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The paper discusses how Sarty, in William Faulkner's short story "Barn Burning," realizing that there is something wrong with a father that keeps burning down buildings, faces the conflict in determining whether his loyalties should lie with his father or society. The paper describes how Abner, Sarty's father, makes it very clear to Sarty how important family loyalty is, and while he has complete control over each member of the family, he is a symbol of the frustrations of the poor itinerant farmer. The paper finally shows how Sarty chose to follow his own path instead of staying with his family.
From the Paper:"Sarty's dilemma is not as simple as it may seem. The choice between stopping a violent and mean-spirited arsonist or not does appear to be an easy one, even if that violent and mean-spirited arsonist is your own father. But Sarty's tie to his father is very strong; in the opening scene, he won't even admit to himself what his father had done, thinking "Maybe he's done satisfied now, now that he has...stopping himself, not to say it out loud even to himself" (Faulkner, 162). Sarty is really just a child, and though he has no fear and feels no pain fighting other children in defending his father's name, he cannot face the painful reality that his father will continue to make his life miserable through his uncontrollable anger and his unique and destructive way of expressing it. Even though his father has a kind of evil in his core--or at least he seems to in this story--Sarty cannot simply give up on the father he loves."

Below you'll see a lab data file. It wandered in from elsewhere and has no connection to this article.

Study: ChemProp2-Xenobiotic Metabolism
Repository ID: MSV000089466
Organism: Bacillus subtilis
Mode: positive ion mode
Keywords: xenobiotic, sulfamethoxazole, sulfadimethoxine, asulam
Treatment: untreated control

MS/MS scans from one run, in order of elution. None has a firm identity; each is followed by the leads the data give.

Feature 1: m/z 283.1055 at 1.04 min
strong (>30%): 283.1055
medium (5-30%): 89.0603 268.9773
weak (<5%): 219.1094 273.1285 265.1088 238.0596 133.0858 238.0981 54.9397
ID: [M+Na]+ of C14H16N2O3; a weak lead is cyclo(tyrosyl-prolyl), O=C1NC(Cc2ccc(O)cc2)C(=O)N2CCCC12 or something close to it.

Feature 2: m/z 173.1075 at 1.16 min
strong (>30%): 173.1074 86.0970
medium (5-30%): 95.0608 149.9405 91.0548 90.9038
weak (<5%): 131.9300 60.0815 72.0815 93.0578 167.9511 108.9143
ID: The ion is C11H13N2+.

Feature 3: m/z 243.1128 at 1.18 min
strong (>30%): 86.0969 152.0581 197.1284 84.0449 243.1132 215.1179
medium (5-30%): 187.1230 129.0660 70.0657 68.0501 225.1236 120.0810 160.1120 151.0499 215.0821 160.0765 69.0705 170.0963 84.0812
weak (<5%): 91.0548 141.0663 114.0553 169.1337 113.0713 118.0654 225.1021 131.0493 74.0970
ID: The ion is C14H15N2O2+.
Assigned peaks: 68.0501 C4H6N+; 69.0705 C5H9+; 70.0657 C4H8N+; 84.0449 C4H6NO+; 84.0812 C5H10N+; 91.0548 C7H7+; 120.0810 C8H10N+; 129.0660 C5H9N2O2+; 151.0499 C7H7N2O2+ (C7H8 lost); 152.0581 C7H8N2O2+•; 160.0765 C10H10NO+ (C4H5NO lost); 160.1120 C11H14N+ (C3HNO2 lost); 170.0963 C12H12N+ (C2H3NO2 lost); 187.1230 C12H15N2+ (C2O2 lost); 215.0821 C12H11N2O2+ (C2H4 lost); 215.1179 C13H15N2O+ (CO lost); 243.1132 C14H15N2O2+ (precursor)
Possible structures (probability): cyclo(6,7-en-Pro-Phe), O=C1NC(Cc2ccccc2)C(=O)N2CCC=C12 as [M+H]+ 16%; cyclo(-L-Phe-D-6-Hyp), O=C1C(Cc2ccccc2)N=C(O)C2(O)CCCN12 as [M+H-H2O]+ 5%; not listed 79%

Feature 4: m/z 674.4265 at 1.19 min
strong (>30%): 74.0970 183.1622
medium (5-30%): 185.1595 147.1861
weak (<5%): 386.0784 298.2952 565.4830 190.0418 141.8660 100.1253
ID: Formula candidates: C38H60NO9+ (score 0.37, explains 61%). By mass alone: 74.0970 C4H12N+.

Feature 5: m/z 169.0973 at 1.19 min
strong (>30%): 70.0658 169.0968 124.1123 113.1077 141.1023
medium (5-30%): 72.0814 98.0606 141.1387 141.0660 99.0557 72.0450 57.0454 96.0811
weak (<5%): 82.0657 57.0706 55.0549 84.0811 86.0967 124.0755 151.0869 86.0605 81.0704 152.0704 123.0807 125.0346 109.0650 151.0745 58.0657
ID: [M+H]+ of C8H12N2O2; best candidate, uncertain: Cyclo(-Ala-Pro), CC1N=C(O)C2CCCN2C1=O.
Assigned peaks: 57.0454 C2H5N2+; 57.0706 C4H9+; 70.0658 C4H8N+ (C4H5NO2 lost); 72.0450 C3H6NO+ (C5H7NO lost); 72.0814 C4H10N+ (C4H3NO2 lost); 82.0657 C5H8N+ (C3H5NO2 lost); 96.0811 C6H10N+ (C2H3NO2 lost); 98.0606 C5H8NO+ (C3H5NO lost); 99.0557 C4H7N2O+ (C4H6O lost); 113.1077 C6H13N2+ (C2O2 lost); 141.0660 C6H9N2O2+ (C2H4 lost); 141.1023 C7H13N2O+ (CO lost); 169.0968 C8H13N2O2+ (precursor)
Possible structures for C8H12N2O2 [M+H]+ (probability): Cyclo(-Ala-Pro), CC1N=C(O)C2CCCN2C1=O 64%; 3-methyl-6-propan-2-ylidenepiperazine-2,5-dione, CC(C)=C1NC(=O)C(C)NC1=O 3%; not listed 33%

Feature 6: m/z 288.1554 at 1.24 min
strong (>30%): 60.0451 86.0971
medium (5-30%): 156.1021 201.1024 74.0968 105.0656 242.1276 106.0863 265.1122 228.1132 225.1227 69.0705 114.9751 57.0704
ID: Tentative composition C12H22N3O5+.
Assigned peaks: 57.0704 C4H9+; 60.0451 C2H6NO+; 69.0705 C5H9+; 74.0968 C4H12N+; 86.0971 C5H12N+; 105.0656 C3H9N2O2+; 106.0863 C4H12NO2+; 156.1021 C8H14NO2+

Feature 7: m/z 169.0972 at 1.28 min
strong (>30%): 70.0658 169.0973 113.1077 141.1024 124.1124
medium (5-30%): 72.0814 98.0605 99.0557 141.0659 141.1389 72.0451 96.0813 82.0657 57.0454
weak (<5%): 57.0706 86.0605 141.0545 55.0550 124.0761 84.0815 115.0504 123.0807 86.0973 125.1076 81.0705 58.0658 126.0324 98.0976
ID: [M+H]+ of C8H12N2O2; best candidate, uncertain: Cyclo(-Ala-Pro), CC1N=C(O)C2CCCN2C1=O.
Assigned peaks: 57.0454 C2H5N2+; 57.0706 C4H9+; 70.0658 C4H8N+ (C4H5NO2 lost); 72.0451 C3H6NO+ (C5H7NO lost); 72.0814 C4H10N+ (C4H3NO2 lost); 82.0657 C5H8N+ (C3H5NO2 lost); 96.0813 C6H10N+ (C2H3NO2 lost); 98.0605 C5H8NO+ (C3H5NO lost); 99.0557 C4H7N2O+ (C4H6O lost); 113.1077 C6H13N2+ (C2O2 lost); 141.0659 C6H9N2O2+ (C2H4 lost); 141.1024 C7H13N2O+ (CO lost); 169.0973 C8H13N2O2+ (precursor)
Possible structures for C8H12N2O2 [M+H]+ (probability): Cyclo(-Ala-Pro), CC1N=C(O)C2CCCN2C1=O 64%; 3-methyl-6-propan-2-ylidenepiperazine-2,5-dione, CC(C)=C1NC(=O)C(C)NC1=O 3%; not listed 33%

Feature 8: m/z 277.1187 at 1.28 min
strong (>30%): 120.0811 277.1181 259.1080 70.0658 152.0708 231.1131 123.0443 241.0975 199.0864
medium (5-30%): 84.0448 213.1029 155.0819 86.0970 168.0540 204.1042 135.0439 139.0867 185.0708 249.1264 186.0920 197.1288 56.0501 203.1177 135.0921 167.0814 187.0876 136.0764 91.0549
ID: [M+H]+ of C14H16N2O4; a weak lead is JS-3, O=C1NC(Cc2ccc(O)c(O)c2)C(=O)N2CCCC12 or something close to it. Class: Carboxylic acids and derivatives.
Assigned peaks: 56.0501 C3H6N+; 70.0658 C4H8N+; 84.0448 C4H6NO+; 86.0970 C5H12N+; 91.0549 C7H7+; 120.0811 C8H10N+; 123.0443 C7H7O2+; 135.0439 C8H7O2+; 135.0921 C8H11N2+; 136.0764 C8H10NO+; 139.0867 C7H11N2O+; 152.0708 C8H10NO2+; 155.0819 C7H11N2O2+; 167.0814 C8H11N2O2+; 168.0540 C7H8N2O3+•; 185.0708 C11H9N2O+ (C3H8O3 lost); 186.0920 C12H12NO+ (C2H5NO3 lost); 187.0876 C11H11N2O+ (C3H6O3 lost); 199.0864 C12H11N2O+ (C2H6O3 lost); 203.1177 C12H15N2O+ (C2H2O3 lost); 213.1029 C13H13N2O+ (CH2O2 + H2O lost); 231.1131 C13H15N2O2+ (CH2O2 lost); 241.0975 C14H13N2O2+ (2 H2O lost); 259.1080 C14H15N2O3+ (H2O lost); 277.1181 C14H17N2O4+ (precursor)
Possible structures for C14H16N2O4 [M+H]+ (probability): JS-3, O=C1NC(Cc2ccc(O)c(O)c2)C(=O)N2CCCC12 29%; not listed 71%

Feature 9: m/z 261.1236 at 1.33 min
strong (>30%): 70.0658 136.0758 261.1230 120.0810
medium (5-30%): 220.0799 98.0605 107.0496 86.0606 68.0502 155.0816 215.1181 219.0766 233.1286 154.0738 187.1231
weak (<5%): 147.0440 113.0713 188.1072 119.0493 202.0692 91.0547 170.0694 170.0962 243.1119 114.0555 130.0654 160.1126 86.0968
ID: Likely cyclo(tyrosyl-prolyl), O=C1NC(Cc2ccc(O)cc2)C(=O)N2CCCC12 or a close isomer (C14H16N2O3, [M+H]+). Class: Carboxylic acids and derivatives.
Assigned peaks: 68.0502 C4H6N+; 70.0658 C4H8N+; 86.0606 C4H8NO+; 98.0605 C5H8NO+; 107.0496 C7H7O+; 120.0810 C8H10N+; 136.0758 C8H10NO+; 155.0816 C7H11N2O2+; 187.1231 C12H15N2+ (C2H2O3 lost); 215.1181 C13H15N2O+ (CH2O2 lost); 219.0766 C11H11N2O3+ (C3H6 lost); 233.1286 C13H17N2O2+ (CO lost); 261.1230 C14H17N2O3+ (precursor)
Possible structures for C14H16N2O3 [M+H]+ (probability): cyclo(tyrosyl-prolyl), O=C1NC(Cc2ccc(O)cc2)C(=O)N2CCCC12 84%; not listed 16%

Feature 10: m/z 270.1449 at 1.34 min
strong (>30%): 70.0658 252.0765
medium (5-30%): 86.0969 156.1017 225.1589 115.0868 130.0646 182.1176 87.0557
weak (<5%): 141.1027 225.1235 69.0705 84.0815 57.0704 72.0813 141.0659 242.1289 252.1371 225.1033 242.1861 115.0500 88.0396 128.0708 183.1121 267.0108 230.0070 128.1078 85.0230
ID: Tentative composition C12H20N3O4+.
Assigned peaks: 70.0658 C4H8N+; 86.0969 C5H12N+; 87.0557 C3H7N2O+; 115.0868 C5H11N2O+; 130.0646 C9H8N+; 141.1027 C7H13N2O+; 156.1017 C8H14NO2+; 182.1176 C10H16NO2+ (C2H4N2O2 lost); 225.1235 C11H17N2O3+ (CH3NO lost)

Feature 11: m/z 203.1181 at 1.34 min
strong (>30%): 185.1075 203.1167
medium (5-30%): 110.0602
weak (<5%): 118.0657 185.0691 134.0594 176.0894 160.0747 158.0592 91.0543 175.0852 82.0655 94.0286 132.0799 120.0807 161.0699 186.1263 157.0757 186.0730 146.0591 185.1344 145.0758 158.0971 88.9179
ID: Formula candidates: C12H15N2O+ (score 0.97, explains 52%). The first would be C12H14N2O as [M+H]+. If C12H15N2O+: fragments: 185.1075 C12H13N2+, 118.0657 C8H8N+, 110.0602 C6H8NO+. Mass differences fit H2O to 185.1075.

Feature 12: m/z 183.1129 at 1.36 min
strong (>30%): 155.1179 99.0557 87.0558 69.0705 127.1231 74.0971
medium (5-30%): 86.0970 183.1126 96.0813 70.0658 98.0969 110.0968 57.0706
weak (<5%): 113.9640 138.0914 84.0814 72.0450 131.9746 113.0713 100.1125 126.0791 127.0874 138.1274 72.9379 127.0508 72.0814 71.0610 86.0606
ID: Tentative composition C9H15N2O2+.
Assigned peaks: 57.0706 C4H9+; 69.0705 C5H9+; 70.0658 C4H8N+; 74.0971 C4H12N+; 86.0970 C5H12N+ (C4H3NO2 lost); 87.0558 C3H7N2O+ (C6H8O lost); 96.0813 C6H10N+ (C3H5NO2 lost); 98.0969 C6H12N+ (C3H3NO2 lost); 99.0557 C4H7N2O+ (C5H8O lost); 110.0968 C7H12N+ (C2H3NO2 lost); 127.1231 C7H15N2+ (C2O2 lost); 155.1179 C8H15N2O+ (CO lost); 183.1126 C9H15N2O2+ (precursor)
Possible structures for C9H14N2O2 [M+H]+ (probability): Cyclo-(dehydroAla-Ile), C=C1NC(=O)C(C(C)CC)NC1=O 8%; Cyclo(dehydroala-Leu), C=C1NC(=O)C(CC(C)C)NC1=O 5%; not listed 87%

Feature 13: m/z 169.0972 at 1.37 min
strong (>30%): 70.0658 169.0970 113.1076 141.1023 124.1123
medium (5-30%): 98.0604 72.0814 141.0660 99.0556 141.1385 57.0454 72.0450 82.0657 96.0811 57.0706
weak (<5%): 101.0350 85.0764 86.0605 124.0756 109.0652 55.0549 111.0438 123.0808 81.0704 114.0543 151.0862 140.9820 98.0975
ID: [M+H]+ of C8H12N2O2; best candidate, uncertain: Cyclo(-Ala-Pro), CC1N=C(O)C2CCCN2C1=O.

Cite this Book Review:
Conflict in "Barn Burning" (2010, December 07) Retrieved May 25, 2019, from https://www.academon.com/book-review/conflict-in-barn-burning-145930/
"Conflict in "Barn Burning"" 07 December 2010. Web. 25 May. 2019. <https://www.academon.com/book-review/conflict-in-barn-burning-145930/>